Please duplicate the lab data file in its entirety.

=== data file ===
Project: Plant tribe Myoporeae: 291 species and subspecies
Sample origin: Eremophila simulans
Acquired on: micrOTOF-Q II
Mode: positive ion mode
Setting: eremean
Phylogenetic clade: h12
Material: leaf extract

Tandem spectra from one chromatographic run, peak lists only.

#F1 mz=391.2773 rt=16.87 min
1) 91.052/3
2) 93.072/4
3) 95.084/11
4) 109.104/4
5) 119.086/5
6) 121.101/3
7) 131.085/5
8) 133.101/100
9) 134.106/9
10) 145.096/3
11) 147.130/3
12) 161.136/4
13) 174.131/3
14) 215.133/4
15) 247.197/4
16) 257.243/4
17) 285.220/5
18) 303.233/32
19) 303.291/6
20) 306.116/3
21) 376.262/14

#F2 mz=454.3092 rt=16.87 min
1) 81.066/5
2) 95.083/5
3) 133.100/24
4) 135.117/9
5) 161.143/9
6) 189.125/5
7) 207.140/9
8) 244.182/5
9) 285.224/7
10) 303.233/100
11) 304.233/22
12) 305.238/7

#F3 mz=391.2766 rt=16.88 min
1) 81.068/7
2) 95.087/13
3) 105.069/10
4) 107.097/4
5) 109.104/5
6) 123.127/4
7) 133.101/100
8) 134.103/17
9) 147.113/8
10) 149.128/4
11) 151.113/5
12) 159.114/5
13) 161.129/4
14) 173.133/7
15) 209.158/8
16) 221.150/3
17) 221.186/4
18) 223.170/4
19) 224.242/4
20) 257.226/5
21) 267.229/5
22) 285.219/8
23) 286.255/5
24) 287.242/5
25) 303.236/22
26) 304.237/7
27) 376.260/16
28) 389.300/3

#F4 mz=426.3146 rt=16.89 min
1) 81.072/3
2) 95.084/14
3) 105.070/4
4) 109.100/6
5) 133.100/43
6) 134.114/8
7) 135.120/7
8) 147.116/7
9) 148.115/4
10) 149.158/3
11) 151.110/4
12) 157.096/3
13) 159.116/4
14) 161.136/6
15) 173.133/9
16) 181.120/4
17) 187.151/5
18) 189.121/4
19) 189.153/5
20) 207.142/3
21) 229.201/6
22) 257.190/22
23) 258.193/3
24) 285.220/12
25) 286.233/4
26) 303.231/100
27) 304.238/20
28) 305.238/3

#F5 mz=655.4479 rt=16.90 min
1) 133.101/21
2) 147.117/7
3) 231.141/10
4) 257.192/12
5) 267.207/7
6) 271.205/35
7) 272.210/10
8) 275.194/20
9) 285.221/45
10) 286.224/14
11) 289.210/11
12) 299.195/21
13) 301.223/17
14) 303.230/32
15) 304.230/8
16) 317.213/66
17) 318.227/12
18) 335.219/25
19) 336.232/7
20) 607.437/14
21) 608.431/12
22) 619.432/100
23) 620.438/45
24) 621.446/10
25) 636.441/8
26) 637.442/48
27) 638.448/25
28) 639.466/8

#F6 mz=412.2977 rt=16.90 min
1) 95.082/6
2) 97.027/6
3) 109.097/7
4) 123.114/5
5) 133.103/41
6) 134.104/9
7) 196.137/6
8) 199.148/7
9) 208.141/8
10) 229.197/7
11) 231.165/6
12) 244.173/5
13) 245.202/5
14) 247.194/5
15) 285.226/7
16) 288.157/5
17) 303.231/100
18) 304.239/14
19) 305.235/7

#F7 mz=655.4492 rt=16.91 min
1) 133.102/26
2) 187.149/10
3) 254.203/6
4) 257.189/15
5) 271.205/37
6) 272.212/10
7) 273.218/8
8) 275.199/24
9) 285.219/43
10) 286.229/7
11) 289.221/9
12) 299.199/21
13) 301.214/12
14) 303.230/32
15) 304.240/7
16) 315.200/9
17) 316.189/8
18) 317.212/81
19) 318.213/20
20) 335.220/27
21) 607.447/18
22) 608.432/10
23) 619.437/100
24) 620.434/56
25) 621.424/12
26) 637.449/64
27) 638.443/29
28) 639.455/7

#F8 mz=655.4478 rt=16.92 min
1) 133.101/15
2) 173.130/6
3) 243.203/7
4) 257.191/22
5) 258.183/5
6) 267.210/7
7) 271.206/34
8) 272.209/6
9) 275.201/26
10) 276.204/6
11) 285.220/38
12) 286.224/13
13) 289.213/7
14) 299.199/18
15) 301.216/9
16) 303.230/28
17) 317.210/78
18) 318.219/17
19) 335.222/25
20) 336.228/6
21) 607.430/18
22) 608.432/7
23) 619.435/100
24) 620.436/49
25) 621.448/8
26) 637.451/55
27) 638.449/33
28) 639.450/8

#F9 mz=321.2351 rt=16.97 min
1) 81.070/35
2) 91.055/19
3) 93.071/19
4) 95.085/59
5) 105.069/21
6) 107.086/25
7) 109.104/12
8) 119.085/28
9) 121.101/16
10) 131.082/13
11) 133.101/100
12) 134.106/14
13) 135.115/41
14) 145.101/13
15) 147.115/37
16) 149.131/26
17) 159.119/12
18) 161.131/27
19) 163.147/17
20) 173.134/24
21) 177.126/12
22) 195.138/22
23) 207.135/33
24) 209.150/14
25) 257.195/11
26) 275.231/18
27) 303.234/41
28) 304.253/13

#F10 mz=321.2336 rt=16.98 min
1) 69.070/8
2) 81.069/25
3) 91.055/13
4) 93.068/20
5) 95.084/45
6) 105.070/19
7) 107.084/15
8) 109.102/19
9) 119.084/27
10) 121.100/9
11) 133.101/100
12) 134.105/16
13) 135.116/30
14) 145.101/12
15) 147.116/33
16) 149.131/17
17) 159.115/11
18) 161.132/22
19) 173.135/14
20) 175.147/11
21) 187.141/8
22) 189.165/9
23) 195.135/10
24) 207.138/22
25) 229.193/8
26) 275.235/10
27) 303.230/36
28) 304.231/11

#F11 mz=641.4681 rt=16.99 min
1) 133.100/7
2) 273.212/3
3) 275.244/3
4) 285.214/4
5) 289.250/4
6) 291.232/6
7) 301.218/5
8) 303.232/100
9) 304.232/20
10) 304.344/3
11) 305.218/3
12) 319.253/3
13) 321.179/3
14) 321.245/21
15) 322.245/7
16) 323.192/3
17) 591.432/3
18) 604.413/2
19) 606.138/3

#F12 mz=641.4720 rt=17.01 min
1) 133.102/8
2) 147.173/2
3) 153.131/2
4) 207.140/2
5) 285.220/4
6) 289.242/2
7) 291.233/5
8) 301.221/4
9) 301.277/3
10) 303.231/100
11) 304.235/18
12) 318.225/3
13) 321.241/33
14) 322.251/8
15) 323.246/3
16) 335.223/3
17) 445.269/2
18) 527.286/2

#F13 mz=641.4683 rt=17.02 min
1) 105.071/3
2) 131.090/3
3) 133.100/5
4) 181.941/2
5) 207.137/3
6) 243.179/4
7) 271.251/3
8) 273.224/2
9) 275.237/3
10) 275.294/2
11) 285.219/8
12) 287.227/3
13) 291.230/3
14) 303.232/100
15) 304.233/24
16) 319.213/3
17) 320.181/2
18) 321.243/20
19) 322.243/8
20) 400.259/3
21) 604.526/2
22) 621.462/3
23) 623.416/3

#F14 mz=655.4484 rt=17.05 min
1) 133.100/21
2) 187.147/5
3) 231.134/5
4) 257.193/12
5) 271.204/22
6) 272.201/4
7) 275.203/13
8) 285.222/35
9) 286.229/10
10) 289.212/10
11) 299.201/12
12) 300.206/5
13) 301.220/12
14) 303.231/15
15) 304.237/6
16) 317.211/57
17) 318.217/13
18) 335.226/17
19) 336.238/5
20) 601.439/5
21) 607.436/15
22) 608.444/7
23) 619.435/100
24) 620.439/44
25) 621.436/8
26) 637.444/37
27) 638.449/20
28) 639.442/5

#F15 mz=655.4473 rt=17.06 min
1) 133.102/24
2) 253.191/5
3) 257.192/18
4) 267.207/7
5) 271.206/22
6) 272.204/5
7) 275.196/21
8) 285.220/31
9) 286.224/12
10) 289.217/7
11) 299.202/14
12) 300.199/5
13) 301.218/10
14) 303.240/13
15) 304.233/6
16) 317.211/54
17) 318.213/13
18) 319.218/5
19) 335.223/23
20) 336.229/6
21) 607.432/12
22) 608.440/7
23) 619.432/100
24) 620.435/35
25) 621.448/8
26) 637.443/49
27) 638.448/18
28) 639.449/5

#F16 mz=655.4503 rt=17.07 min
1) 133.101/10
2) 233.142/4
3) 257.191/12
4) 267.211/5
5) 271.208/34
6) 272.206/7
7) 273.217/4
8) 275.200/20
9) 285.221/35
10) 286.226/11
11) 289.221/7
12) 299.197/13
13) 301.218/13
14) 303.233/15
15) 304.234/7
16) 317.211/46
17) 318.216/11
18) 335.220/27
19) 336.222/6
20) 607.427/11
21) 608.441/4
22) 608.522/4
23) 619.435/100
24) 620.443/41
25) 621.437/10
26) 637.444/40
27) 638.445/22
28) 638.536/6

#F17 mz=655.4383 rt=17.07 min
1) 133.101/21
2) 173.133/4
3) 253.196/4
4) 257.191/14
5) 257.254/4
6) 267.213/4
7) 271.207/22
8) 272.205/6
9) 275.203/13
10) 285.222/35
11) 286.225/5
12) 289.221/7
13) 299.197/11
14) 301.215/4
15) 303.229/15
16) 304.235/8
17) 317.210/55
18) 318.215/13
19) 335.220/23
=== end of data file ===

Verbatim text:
Project: Plant tribe Myoporeae: 291 species and subspecies
Sample origin: Eremophila simulans
Acquired on: micrOTOF-Q II
Mode: positive ion mode
Setting: eremean
Phylogenetic clade: h12
Material: leaf extract

Tandem spectra from one chromatographic run, peak lists only.

#F1 mz=391.2773 rt=16.87 min
1) 91.052/3
2) 93.072/4
3) 95.084/11
4) 109.104/4
5) 119.086/5
6) 121.101/3
7) 131.085/5
8) 133.101/100
9) 134.106/9
10) 145.096/3
11) 147.130/3
12) 161.136/4
13) 174.131/3
14) 215.133/4
15) 247.197/4
16) 257.243/4
17) 285.220/5
18) 303.233/32
19) 303.291/6
20) 306.116/3
21) 376.262/14

#F2 mz=454.3092 rt=16.87 min
1) 81.066/5
2) 95.083/5
3) 133.100/24
4) 135.117/9
5) 161.143/9
6) 189.125/5
7) 207.140/9
8) 244.182/5
9) 285.224/7
10) 303.233/100
11) 304.233/22
12) 305.238/7

#F3 mz=391.2766 rt=16.88 min
1) 81.068/7
2) 95.087/13
3) 105.069/10
4) 107.097/4
5) 109.104/5
6) 123.127/4
7) 133.101/100
8) 134.103/17
9) 147.113/8
10) 149.128/4
11) 151.113/5
12) 159.114/5
13) 161.129/4
14) 173.133/7
15) 209.158/8
16) 221.150/3
17) 221.186/4
18) 223.170/4
19) 224.242/4
20) 257.226/5
21) 267.229/5
22) 285.219/8
23) 286.255/5
24) 287.242/5
25) 303.236/22
26) 304.237/7
27) 376.260/16
28) 389.300/3

#F4 mz=426.3146 rt=16.89 min
1) 81.072/3
2) 95.084/14
3) 105.070/4
4) 109.100/6
5) 133.100/43
6) 134.114/8
7) 135.120/7
8) 147.116/7
9) 148.115/4
10) 149.158/3
11) 151.110/4
12) 157.096/3
13) 159.116/4
14) 161.136/6
15) 173.133/9
16) 181.120/4
17) 187.151/5
18) 189.121/4
19) 189.153/5
20) 207.142/3
21) 229.201/6
22) 257.190/22
23) 258.193/3
24) 285.220/12
25) 286.233/4
26) 303.231/100
27) 304.238/20
28) 305.238/3

#F5 mz=655.4479 rt=16.90 min
1) 133.101/21
2) 147.117/7
3) 231.141/10
4) 257.192/12
5) 267.207/7
6) 271.205/35
7) 272.210/10
8) 275.194/20
9) 285.221/45
10) 286.224/14
11) 289.210/11
12) 299.195/21
13) 301.223/17
14) 303.230/32
15) 304.230/8
16) 317.213/66
17) 318.227/12
18) 335.219/25
19) 336.232/7
20) 607.437/14
21) 608.431/12
22) 619.432/100
23) 620.438/45
24) 621.446/10
25) 636.441/8
26) 637.442/48
27) 638.448/25
28) 639.466/8

#F6 mz=412.2977 rt=16.90 min
1) 95.082/6
2) 97.027/6
3) 109.097/7
4) 123.114/5
5) 133.103/41
6) 134.104/9
7) 196.137/6
8) 199.148/7
9) 208.141/8
10) 229.197/7
11) 231.165/6
12) 244.173/5
13) 245.202/5
14) 247.194/5
15) 285.226/7
16) 288.157/5
17) 303.231/100
18) 304.239/14
19) 305.235/7

#F7 mz=655.4492 rt=16.91 min
1) 133.102/26
2) 187.149/10
3) 254.203/6
4) 257.189/15
5) 271.205/37
6) 272.212/10
7) 273.218/8
8) 275.199/24
9) 285.219/43
10) 286.229/7
11) 289.221/9
12) 299.199/21
13) 301.214/12
14) 303.230/32
15) 304.240/7
16) 315.200/9
17) 316.189/8
18) 317.212/81
19) 318.213/20
20) 335.220/27
21) 607.447/18
22) 608.432/10
23) 619.437/100
24) 620.434/56
25) 621.424/12
26) 637.449/64
27) 638.443/29
28) 639.455/7

#F8 mz=655.4478 rt=16.92 min
1) 133.101/15
2) 173.130/6
3) 243.203/7
4) 257.191/22
5) 258.183/5
6) 267.210/7
7) 271.206/34
8) 272.209/6
9) 275.201/26
10) 276.204/6
11) 285.220/38
12) 286.224/13
13) 289.213/7
14) 299.199/18
15) 301.216/9
16) 303.230/28
17) 317.210/78
18) 318.219/17
19) 335.222/25
20) 336.228/6
21) 607.430/18
22) 608.432/7
23) 619.435/100
24) 620.436/49
25) 621.448/8
26) 637.451/55
27) 638.449/33
28) 639.450/8

#F9 mz=321.2351 rt=16.97 min
1) 81.070/35
2) 91.055/19
3) 93.071/19
4) 95.085/59
5) 105.069/21
6) 107.086/25
7) 109.104/12
8) 119.085/28
9) 121.101/16
10) 131.082/13
11) 133.101/100
12) 134.106/14
13) 135.115/41
14) 145.101/13
15) 147.115/37
16) 149.131/26
17) 159.119/12
18) 161.131/27
19) 163.147/17
20) 173.134/24
21) 177.126/12
22) 195.138/22
23) 207.135/33
24) 209.150/14
25) 257.195/11
26) 275.231/18
27) 303.234/41
28) 304.253/13

#F10 mz=321.2336 rt=16.98 min
1) 69.070/8
2) 81.069/25
3) 91.055/13
4) 93.068/20
5) 95.084/45
6) 105.070/19
7) 107.084/15
8) 109.102/19
9) 119.084/27
10) 121.100/9
11) 133.101/100
12) 134.105/16
13) 135.116/30
14) 145.101/12
15) 147.116/33
16) 149.131/17
17) 159.115/11
18) 161.132/22
19) 173.135/14
20) 175.147/11
21) 187.141/8
22) 189.165/9
23) 195.135/10
24) 207.138/22
25) 229.193/8
26) 275.235/10
27) 303.230/36
28) 304.231/11

#F11 mz=641.4681 rt=16.99 min
1) 133.100/7
2) 273.212/3
3) 275.244/3
4) 285.214/4
5) 289.250/4
6) 291.232/6
7) 301.218/5
8) 303.232/100
9) 304.232/20
10) 304.344/3
11) 305.218/3
12) 319.253/3
13) 321.179/3
14) 321.245/21
15) 322.245/7
16) 323.192/3
17) 591.432/3
18) 604.413/2
19) 606.138/3

#F12 mz=641.4720 rt=17.01 min
1) 133.102/8
2) 147.173/2
3) 153.131/2
4) 207.140/2
5) 285.220/4
6) 289.242/2
7) 291.233/5
8) 301.221/4
9) 301.277/3
10) 303.231/100
11) 304.235/18
12) 318.225/3
13) 321.241/33
14) 322.251/8
15) 323.246/3
16) 335.223/3
17) 445.269/2
18) 527.286/2

#F13 mz=641.4683 rt=17.02 min
1) 105.071/3
2) 131.090/3
3) 133.100/5
4) 181.941/2
5) 207.137/3
6) 243.179/4
7) 271.251/3
8) 273.224/2
9) 275.237/3
10) 275.294/2
11) 285.219/8
12) 287.227/3
13) 291.230/3
14) 303.232/100
15) 304.233/24
16) 319.213/3
17) 320.181/2
18) 321.243/20
19) 322.243/8
20) 400.259/3
21) 604.526/2
22) 621.462/3
23) 623.416/3

#F14 mz=655.4484 rt=17.05 min
1) 133.100/21
2) 187.147/5
3) 231.134/5
4) 257.193/12
5) 271.204/22
6) 272.201/4
7) 275.203/13
8) 285.222/35
9) 286.229/10
10) 289.212/10
11) 299.201/12
12) 300.206/5
13) 301.220/12
14) 303.231/15
15) 304.237/6
16) 317.211/57
17) 318.217/13
18) 335.226/17
19) 336.238/5
20) 601.439/5
21) 607.436/15
22) 608.444/7
23) 619.435/100
24) 620.439/44
25) 621.436/8
26) 637.444/37
27) 638.449/20
28) 639.442/5

#F15 mz=655.4473 rt=17.06 min
1) 133.102/24
2) 253.191/5
3) 257.192/18
4) 267.207/7
5) 271.206/22
6) 272.204/5
7) 275.196/21
8) 285.220/31
9) 286.224/12
10) 289.217/7
11) 299.202/14
12) 300.199/5
13) 301.218/10
14) 303.240/13
15) 304.233/6
16) 317.211/54
17) 318.213/13
18) 319.218/5
19) 335.223/23
20) 336.229/6
21) 607.432/12
22) 608.440/7
23) 619.432/100
24) 620.435/35
25) 621.448/8
26) 637.443/49
27) 638.448/18
28) 639.449/5

#F16 mz=655.4503 rt=17.07 min
1) 133.101/10
2) 233.142/4
3) 257.191/12
4) 267.211/5
5) 271.208/34
6) 272.206/7
7) 273.217/4
8) 275.200/20
9) 285.221/35
10) 286.226/11
11) 289.221/7
12) 299.197/13
13) 301.218/13
14) 303.233/15
15) 304.234/7
16) 317.211/46
17) 318.216/11
18) 335.220/27
19) 336.222/6
20) 607.427/11
21) 608.441/4
22) 608.522/4
23) 619.435/100
24) 620.443/41
25) 621.437/10
26) 637.444/40
27) 638.445/22
28) 638.536/6

#F17 mz=655.4383 rt=17.07 min
1) 133.101/21
2) 173.133/4
3) 253.196/4
4) 257.191/14
5) 257.254/4
6) 267.213/4
7) 271.207/22
8) 272.205/6
9) 275.203/13
10) 285.222/35
11) 286.225/5
12) 289.221/7
13) 299.197/11
14) 301.215/4
15) 303.229/15
16) 304.235/8
17) 317.210/55
18) 318.215/13
19) 335.220/23